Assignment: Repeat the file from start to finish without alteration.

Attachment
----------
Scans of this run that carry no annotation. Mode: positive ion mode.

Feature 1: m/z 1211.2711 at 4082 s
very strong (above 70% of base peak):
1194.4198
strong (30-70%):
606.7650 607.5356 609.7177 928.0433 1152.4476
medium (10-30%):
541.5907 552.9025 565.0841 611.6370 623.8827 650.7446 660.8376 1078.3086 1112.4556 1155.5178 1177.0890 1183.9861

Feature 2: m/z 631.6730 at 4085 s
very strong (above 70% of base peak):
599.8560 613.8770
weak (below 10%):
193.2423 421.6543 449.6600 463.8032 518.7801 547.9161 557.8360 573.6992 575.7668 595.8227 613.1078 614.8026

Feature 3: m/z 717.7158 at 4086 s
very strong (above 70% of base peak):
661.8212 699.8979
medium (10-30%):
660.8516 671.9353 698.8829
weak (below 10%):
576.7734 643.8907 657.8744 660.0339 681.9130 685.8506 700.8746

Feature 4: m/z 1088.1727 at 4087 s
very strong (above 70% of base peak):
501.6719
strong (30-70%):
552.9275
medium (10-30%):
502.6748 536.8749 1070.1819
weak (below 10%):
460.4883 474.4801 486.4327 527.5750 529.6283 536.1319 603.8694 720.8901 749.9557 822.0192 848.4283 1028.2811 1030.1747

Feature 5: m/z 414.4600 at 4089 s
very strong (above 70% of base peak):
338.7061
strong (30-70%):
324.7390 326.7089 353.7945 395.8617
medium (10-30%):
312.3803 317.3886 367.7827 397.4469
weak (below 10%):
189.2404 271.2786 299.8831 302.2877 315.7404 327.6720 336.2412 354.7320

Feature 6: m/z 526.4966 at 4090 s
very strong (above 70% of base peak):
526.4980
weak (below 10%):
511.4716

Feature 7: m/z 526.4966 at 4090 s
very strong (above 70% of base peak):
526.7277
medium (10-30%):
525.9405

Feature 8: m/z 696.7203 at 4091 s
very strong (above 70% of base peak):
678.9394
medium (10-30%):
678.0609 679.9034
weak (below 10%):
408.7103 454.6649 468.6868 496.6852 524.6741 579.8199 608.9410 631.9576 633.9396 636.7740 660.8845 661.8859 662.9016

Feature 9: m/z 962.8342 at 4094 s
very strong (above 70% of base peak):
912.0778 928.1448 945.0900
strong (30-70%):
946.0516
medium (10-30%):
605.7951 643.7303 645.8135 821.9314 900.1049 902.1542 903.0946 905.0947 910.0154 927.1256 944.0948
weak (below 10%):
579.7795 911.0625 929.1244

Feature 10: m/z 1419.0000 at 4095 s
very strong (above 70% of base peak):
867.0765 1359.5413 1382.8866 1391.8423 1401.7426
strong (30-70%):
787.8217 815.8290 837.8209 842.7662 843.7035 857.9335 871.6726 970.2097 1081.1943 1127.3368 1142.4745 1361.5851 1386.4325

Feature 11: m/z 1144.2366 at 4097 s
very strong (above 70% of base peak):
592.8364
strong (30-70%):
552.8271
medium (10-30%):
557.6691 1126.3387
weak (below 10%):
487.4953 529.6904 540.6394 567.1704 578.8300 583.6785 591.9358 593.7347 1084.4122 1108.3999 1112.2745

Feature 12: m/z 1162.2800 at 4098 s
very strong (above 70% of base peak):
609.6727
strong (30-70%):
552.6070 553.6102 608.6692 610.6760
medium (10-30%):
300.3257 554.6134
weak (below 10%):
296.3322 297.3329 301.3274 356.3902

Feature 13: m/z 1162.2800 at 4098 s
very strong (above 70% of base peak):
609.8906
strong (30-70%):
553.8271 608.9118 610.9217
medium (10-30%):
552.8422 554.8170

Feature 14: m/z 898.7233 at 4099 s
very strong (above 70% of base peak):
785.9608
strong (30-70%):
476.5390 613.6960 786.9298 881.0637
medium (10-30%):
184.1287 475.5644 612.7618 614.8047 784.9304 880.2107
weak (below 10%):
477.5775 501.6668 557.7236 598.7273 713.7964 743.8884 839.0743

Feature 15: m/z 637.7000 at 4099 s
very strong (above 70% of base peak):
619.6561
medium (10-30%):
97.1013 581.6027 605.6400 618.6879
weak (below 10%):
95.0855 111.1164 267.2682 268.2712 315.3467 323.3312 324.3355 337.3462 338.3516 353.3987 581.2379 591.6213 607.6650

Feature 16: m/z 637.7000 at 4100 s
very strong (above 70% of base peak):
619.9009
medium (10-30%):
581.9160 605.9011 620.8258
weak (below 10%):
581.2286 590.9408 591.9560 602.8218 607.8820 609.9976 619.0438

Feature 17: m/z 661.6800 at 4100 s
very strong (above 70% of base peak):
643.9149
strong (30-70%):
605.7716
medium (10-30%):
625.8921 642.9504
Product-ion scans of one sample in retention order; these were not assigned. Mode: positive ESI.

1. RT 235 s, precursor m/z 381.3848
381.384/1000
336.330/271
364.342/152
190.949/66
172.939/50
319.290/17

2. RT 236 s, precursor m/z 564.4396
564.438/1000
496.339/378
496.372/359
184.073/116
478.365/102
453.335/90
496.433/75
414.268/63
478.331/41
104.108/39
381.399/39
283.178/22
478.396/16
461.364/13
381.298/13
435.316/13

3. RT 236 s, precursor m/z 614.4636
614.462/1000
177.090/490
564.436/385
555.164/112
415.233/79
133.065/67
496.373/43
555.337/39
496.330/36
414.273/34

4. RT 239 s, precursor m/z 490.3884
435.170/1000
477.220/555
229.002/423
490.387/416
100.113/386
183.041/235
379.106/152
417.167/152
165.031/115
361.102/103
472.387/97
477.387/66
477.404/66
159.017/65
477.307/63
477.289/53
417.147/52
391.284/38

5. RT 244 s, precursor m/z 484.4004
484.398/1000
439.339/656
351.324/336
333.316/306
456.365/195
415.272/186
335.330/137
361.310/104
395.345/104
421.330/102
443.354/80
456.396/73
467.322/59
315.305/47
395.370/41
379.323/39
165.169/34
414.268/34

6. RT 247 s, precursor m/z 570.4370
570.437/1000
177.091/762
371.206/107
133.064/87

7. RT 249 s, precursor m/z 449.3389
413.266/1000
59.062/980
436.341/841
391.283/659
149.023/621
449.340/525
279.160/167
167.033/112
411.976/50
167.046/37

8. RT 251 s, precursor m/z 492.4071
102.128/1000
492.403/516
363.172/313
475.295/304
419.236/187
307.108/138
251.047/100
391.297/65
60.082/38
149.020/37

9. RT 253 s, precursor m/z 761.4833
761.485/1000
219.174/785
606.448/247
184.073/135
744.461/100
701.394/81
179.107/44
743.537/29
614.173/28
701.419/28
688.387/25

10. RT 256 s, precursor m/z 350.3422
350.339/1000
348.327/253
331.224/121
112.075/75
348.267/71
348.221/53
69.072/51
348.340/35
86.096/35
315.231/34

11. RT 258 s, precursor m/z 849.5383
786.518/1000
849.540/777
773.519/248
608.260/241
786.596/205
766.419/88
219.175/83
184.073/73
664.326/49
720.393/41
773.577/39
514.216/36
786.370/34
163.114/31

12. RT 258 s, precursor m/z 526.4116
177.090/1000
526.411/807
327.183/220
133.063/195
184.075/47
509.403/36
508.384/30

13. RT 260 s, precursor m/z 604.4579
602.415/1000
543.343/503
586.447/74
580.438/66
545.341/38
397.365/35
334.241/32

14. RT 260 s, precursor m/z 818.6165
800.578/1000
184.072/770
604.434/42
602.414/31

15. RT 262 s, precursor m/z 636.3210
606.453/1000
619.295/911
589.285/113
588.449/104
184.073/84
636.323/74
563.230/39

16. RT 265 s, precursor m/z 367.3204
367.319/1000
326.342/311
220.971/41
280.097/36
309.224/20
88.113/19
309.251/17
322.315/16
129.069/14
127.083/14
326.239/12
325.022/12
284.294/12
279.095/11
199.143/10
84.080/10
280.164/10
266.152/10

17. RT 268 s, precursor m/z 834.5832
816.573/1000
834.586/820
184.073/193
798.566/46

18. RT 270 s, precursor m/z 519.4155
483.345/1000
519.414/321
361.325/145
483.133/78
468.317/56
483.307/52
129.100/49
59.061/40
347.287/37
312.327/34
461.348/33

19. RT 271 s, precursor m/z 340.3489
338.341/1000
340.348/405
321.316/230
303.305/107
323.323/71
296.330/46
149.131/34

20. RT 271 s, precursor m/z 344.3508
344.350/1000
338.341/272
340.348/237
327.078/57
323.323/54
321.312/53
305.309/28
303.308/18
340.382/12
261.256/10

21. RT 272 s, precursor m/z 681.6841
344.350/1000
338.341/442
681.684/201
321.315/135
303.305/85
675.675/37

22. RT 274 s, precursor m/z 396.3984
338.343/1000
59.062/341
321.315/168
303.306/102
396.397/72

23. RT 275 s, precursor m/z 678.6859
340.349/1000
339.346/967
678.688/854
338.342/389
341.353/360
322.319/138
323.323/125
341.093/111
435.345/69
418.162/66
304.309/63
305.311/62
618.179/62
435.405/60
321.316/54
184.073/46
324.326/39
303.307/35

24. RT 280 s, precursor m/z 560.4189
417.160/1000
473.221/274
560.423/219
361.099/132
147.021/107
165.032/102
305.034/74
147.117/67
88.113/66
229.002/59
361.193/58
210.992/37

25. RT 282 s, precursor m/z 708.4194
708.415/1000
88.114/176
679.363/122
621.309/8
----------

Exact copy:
Scans of this run that carry no annotation. Mode: positive ion mode.

Feature 1: m/z 1211.2711 at 4082 s
very strong (above 70% of base peak):
1194.4198
strong (30-70%):
606.7650 607.5356 609.7177 928.0433 1152.4476
medium (10-30%):
541.5907 552.9025 565.0841 611.6370 623.8827 650.7446 660.8376 1078.3086 1112.4556 1155.5178 1177.0890 1183.9861

Feature 2: m/z 631.6730 at 4085 s
very strong (above 70% of base peak):
599.8560 613.8770
weak (below 10%):
193.2423 421.6543 449.6600 463.8032 518.7801 547.9161 557.8360 573.6992 575.7668 595.8227 613.1078 614.8026

Feature 3: m/z 717.7158 at 4086 s
very strong (above 70% of base peak):
661.8212 699.8979
medium (10-30%):
660.8516 671.9353 698.8829
weak (below 10%):
576.7734 643.8907 657.8744 660.0339 681.9130 685.8506 700.8746

Feature 4: m/z 1088.1727 at 4087 s
very strong (above 70% of base peak):
501.6719
strong (30-70%):
552.9275
medium (10-30%):
502.6748 536.8749 1070.1819
weak (below 10%):
460.4883 474.4801 486.4327 527.5750 529.6283 536.1319 603.8694 720.8901 749.9557 822.0192 848.4283 1028.2811 1030.1747

Feature 5: m/z 414.4600 at 4089 s
very strong (above 70% of base peak):
338.7061
strong (30-70%):
324.7390 326.7089 353.7945 395.8617
medium (10-30%):
312.3803 317.3886 367.7827 397.4469
weak (below 10%):
189.2404 271.2786 299.8831 302.2877 315.7404 327.6720 336.2412 354.7320

Feature 6: m/z 526.4966 at 4090 s
very strong (above 70% of base peak):
526.4980
weak (below 10%):
511.4716

Feature 7: m/z 526.4966 at 4090 s
very strong (above 70% of base peak):
526.7277
medium (10-30%):
525.9405

Feature 8: m/z 696.7203 at 4091 s
very strong (above 70% of base peak):
678.9394
medium (10-30%):
678.0609 679.9034
weak (below 10%):
408.7103 454.6649 468.6868 496.6852 524.6741 579.8199 608.9410 631.9576 633.9396 636.7740 660.8845 661.8859 662.9016

Feature 9: m/z 962.8342 at 4094 s
very strong (above 70% of base peak):
912.0778 928.1448 945.0900
strong (30-70%):
946.0516
medium (10-30%):
605.7951 643.7303 645.8135 821.9314 900.1049 902.1542 903.0946 905.0947 910.0154 927.1256 944.0948
weak (below 10%):
579.7795 911.0625 929.1244

Feature 10: m/z 1419.0000 at 4095 s
very strong (above 70% of base peak):
867.0765 1359.5413 1382.8866 1391.8423 1401.7426
strong (30-70%):
787.8217 815.8290 837.8209 842.7662 843.7035 857.9335 871.6726 970.2097 1081.1943 1127.3368 1142.4745 1361.5851 1386.4325

Feature 11: m/z 1144.2366 at 4097 s
very strong (above 70% of base peak):
592.8364
strong (30-70%):
552.8271
medium (10-30%):
557.6691 1126.3387
weak (below 10%):
487.4953 529.6904 540.6394 567.1704 578.8300 583.6785 591.9358 593.7347 1084.4122 1108.3999 1112.2745

Feature 12: m/z 1162.2800 at 4098 s
very strong (above 70% of base peak):
609.6727
strong (30-70%):
552.6070 553.6102 608.6692 610.6760
medium (10-30%):
300.3257 554.6134
weak (below 10%):
296.3322 297.3329 301.3274 356.3902

Feature 13: m/z 1162.2800 at 4098 s
very strong (above 70% of base peak):
609.8906
strong (30-70%):
553.8271 608.9118 610.9217
medium (10-30%):
552.8422 554.8170

Feature 14: m/z 898.7233 at 4099 s
very strong (above 70% of base peak):
785.9608
strong (30-70%):
476.5390 613.6960 786.9298 881.0637
medium (10-30%):
184.1287 475.5644 612.7618 614.8047 784.9304 880.2107
weak (below 10%):
477.5775 501.6668 557.7236 598.7273 713.7964 743.8884 839.0743

Feature 15: m/z 637.7000 at 4099 s
very strong (above 70% of base peak):
619.6561
medium (10-30%):
97.1013 581.6027 605.6400 618.6879
weak (below 10%):
95.0855 111.1164 267.2682 268.2712 315.3467 323.3312 324.3355 337.3462 338.3516 353.3987 581.2379 591.6213 607.6650

Feature 16: m/z 637.7000 at 4100 s
very strong (above 70% of base peak):
619.9009
medium (10-30%):
581.9160 605.9011 620.8258
weak (below 10%):
581.2286 590.9408 591.9560 602.8218 607.8820 609.9976 619.0438

Feature 17: m/z 661.6800 at 4100 s
very strong (above 70% of base peak):
643.9149
strong (30-70%):
605.7716
medium (10-30%):
625.8921 642.9504
Product-ion scans of one sample in retention order; these were not assigned. Mode: positive ESI.

1. RT 235 s, precursor m/z 381.3848
381.384/1000
336.330/271
364.342/152
190.949/66
172.939/50
319.290/17

2. RT 236 s, precursor m/z 564.4396
564.438/1000
496.339/378
496.372/359
184.073/116
478.365/102
453.335/90
496.433/75
414.268/63
478.331/41
104.108/39
381.399/39
283.178/22
478.396/16
461.364/13
381.298/13
435.316/13

3. RT 236 s, precursor m/z 614.4636
614.462/1000
177.090/490
564.436/385
555.164/112
415.233/79
133.065/67
496.373/43
555.337/39
496.330/36
414.273/34

4. RT 239 s, precursor m/z 490.3884
435.170/1000
477.220/555
229.002/423
490.387/416
100.113/386
183.041/235
379.106/152
417.167/152
165.031/115
361.102/103
472.387/97
477.387/66
477.404/66
159.017/65
477.307/63
477.289/53
417.147/52
391.284/38

5. RT 244 s, precursor m/z 484.4004
484.398/1000
439.339/656
351.324/336
333.316/306
456.365/195
415.272/186
335.330/137
361.310/104
395.345/104
421.330/102
443.354/80
456.396/73
467.322/59
315.305/47
395.370/41
379.323/39
165.169/34
414.268/34

6. RT 247 s, precursor m/z 570.4370
570.437/1000
177.091/762
371.206/107
133.064/87

7. RT 249 s, precursor m/z 449.3389
413.266/1000
59.062/980
436.341/841
391.283/659
149.023/621
449.340/525
279.160/167
167.033/112
411.976/50
167.046/37

8. RT 251 s, precursor m/z 492.4071
102.128/1000
492.403/516
363.172/313
475.295/304
419.236/187
307.108/138
251.047/100
391.297/65
60.082/38
149.020/37

9. RT 253 s, precursor m/z 761.4833
761.485/1000
219.174/785
606.448/247
184.073/135
744.461/100
701.394/81
179.107/44
743.537/29
614.173/28
701.419/28
688.387/25

10. RT 256 s, precursor m/z 350.3422
350.339/1000
348.327/253
331.224/121
112.075/75
348.267/71
348.221/53
69.072/51
348.340/35
86.096/35
315.231/34

11. RT 258 s, precursor m/z 849.5383
786.518/1000
849.540/777
773.519/248
608.260/241
786.596/205
766.419/88
219.175/83
184.073/73
664.326/49
720.393/41
773.577/39
514.216/36
786.370/34
163.114/31

12. RT 258 s, precursor m/z 526.4116
177.090/1000
526.411/807
327.183/220
133.063/195
184.075/47
509.403/36
508.384/30

13. RT 260 s, precursor m/z 604.4579
602.415/1000
543.343/503
586.447/74
580.438/66
545.341/38
397.365/35
334.241/32

14. RT 260 s, precursor m/z 818.6165
800.578/1000
184.072/770
604.434/42
602.414/31

15. RT 262 s, precursor m/z 636.3210
606.453/1000
619.295/911
589.285/113
588.449/104
184.073/84
636.323/74
563.230/39

16. RT 265 s, precursor m/z 367.3204
367.319/1000
326.342/311
220.971/41
280.097/36
309.224/20
88.113/19
309.251/17
322.315/16
129.069/14
127.083/14
326.239/12
325.022/12
284.294/12
279.095/11
199.143/10
84.080/10
280.164/10
266.152/10

17. RT 268 s, precursor m/z 834.5832
816.573/1000
834.586/820
184.073/193
798.566/46

18. RT 270 s, precursor m/z 519.4155
483.345/1000
519.414/321
361.325/145
483.133/78
468.317/56
483.307/52
129.100/49
59.061/40
347.287/37
312.327/34
461.348/33

19. RT 271 s, precursor m/z 340.3489
338.341/1000
340.348/405
321.316/230
303.305/107
323.323/71
296.330/46
149.131/34

20. RT 271 s, precursor m/z 344.3508
344.350/1000
338.341/272
340.348/237
327.078/57
323.323/54
321.312/53
305.309/28
303.308/18
340.382/12
261.256/10

21. RT 272 s, precursor m/z 681.6841
344.350/1000
338.341/442
681.684/201
321.315/135
303.305/85
675.675/37

22. RT 274 s, precursor m/z 396.3984
338.343/1000
59.062/341
321.315/168
303.306/102
396.397/72

23. RT 275 s, precursor m/z 678.6859
340.349/1000
339.346/967
678.688/854
338.342/389
341.353/360
322.319/138
323.323/125
341.093/111
435.345/69
418.162/66
304.309/63
305.311/62
618.179/62
435.405/60
321.316/54
184.073/46
324.326/39
303.307/35

24. RT 280 s, precursor m/z 560.4189
417.160/1000
473.221/274
560.423/219
361.099/132
147.021/107
165.032/102
305.034/74
147.117/67
88.113/66
229.002/59
361.193/58
210.992/37

25. RT 282 s, precursor m/z 708.4194
708.415/1000
88.114/176
679.363/122
621.309/8